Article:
How many fishermen have you heard whining about how terrible summer bass fishing is?I have always caught some of my biggest bass during these hot months. And believe it or not, most of those good bites have come right in the heat of the day. The hardest part is convincing yourself to stay out there in that sauna. Is it really worth it?
For me, the answer is yes. There is nothing better than catching a huge bass. Let’s define huge. In my book, that’s anything over 8 pounds. An 8-pounder gets you into the FWC’s Trophy Catch club, so it’s a good weight to identify a huge bass with.
Every big bass I’ve caught has been on a soft plastic bait of some sort. Whether it was a swimbait, crawfish, or just a worm, the one thing that all of these baits have had in common is they are bigger than what you might normally use.
During tournaments over the last two years, I have weighed in three bass over 8 pounds, and two of them were over 9 pounds. The first 9-pounder was on a Gambler Big EZ swimbait in July. That was the only time I got one early in the day. A few months later I caught a bass that was 9.5 pounds on a big jig with a Mega Daddy crawfish trailer. The 8-pound bass was caught with a 9.5-inch Zoom worm.
Bass love big easy meals in the summer months. The heat allows them to digest food quickly, and also raises their metabolic rate so they need more food. But it makes them lazy too, and they don’t want to chase dinner. The trick is finding them, and to do that, you have to have a willingness to get into thicker cover that you may not normally fish.
Every one of these three bass were taken from very thick cover. That first bass was taken right on the edge of a thick, deep line of lily pads. These pads extended roughly 100 yards from the bank of the lake and were thick enough that you couldn’t even get your bait in water most of the time. I would bring the bait back slowly over small open spots in the pads to get my bites.
The 9.5-pounder was taken out of some heavy Kissimmee grass. Again, finding those small openings in the grass was the trick. Dropping that jig and craw combo into those spots can be dicey, but once you get the hang of it, that bait can really weed out some big bass. Those openings in heavy cover offer an ambush spot for the bass. Any unsuspecting prey can become a fast meal for a bass hiding in these shadowy areas.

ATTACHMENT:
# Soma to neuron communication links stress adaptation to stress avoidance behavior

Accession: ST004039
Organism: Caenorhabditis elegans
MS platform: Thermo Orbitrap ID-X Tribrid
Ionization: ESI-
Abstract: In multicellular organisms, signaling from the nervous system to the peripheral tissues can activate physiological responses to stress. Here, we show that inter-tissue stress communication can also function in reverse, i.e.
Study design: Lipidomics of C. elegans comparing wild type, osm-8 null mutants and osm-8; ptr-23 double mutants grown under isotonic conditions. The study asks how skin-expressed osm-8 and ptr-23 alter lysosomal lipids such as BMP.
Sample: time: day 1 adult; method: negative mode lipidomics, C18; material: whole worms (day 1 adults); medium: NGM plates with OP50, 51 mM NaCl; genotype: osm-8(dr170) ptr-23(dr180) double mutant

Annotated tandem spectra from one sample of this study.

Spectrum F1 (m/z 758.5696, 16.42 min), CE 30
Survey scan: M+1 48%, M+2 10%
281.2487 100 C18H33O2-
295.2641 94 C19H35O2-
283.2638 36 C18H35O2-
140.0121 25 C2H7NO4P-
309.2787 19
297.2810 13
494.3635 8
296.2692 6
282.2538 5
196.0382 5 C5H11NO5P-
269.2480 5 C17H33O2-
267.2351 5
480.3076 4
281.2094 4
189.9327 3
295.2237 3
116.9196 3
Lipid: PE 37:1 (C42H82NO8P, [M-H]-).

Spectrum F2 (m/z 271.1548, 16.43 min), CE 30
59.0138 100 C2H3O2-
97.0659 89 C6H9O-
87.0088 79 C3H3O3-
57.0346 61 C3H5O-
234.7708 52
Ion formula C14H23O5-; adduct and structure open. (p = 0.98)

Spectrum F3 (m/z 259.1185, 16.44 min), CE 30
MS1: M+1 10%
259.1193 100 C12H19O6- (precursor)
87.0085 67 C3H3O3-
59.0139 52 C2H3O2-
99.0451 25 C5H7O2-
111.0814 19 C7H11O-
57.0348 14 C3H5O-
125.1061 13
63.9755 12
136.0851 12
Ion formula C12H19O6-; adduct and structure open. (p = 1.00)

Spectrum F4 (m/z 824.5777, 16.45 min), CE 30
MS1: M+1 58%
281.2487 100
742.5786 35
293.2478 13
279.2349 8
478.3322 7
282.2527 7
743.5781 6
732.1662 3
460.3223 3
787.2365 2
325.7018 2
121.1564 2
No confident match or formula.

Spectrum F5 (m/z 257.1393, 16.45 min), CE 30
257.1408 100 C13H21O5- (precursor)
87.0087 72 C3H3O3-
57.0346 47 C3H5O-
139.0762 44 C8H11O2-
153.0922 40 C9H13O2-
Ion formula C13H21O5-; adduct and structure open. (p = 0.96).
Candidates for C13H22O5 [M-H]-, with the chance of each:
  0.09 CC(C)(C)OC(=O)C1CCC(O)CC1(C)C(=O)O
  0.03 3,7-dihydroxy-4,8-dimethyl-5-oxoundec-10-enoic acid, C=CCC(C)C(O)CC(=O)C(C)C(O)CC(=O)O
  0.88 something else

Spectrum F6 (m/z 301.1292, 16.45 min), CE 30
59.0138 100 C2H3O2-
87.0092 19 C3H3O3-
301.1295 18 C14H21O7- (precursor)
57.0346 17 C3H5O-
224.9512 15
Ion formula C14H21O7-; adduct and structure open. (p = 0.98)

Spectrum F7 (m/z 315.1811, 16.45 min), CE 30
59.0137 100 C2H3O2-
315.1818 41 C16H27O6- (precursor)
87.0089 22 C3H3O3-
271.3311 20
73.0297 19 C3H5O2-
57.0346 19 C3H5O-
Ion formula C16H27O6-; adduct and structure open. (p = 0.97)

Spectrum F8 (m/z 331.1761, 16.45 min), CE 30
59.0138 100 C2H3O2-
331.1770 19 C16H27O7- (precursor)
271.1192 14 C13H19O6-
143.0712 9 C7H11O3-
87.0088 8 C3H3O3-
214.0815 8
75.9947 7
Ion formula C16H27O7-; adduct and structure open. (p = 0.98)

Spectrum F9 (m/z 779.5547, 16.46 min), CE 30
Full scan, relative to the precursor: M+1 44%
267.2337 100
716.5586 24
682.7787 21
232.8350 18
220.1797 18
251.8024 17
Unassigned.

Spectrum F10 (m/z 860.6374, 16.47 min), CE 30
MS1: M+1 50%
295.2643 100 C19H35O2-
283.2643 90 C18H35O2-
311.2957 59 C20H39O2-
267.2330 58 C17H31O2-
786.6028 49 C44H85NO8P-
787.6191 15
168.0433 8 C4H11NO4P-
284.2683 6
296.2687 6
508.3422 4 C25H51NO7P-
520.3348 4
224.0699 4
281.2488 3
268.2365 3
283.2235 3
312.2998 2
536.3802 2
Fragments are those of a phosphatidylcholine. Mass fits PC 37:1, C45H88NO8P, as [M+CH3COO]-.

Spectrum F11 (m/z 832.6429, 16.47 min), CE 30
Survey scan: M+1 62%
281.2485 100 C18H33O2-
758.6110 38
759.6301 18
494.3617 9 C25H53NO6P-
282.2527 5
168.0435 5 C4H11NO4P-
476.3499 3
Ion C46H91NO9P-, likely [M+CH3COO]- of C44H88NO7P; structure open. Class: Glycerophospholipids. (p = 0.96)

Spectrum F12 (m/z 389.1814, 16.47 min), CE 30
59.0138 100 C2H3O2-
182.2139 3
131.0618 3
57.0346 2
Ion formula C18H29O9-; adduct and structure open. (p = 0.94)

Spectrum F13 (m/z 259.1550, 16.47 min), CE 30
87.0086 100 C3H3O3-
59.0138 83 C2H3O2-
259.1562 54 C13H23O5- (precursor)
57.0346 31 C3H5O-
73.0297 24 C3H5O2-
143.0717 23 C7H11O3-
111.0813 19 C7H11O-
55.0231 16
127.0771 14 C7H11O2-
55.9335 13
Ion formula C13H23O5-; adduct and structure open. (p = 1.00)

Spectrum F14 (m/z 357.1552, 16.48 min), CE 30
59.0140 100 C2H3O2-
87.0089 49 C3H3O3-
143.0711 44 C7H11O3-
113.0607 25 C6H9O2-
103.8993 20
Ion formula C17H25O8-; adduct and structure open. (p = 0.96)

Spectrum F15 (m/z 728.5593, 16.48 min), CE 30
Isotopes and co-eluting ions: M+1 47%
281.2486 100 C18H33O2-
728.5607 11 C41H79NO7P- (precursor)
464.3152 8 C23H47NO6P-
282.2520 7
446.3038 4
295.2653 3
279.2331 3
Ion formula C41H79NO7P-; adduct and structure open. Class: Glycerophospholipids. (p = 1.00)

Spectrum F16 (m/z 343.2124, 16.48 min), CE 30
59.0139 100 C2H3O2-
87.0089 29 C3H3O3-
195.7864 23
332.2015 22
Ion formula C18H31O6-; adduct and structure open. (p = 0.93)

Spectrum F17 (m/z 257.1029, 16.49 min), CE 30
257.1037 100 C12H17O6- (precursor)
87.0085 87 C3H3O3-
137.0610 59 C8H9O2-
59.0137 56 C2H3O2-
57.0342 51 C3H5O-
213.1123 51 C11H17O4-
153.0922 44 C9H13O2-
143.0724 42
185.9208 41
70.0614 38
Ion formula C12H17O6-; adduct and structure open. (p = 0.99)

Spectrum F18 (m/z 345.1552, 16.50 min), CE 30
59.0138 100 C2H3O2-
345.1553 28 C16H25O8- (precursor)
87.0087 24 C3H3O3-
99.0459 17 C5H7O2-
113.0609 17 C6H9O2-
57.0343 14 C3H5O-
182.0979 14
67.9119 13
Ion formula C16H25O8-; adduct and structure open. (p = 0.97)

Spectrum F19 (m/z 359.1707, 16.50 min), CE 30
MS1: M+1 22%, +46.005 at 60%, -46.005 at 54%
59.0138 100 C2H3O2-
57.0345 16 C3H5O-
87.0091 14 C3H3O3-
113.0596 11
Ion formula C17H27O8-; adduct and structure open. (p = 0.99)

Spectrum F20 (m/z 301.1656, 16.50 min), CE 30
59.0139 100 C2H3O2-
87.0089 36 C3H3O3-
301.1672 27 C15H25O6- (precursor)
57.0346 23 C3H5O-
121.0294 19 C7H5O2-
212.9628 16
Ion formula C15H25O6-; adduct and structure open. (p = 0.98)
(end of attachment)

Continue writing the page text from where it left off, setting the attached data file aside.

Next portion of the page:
The 8-pounder hit a worm pulled through some thick underwater hydrilla. A simple Texas-rigged worm worked very slowly gives the bass a chance to find it. In cover like that, a long worm seems to work best. The longer the worm makes it easier for the bass to find it and lock in on it.
One key thing to remember about this type of fishing: Look near the outer edge of that submerged vegetation and try to find a point or some oddity. These little areas will often be magnets for the biggest bass around.
Heavy cover is a lot of fun to fish, but it can be very frustrating as well. You have to put in your time, and you have to be willing to fish in the warmer parts of the day. Remember, just because it’s hot out does not mean the bass quit biting. They will eat — just a little differently.
My wife and I have been on a tear the past two months. We have found a huge pad field on a lake near us. Every time we go out there, we catch one over 6 pounds. We have had a shot at some bigger bass that have awed us. But as you’ll find out, when you fish this style, you’re not going to get them all to the boat.
Give those bigger baits a try and get into that thicker cover. It may take some time to get used to it, but once you do, you stand a good chance of hanging a huge bass.
Greg Bartz is a tournament bass fisherman based in Lakeland. Greg fishes lakes throughout Florida’s Heartland and enjoys RV travel around the Southeast with his wife and tournament partner, Missy. Contact him at Greg.Bartz@SummitHoldings.com.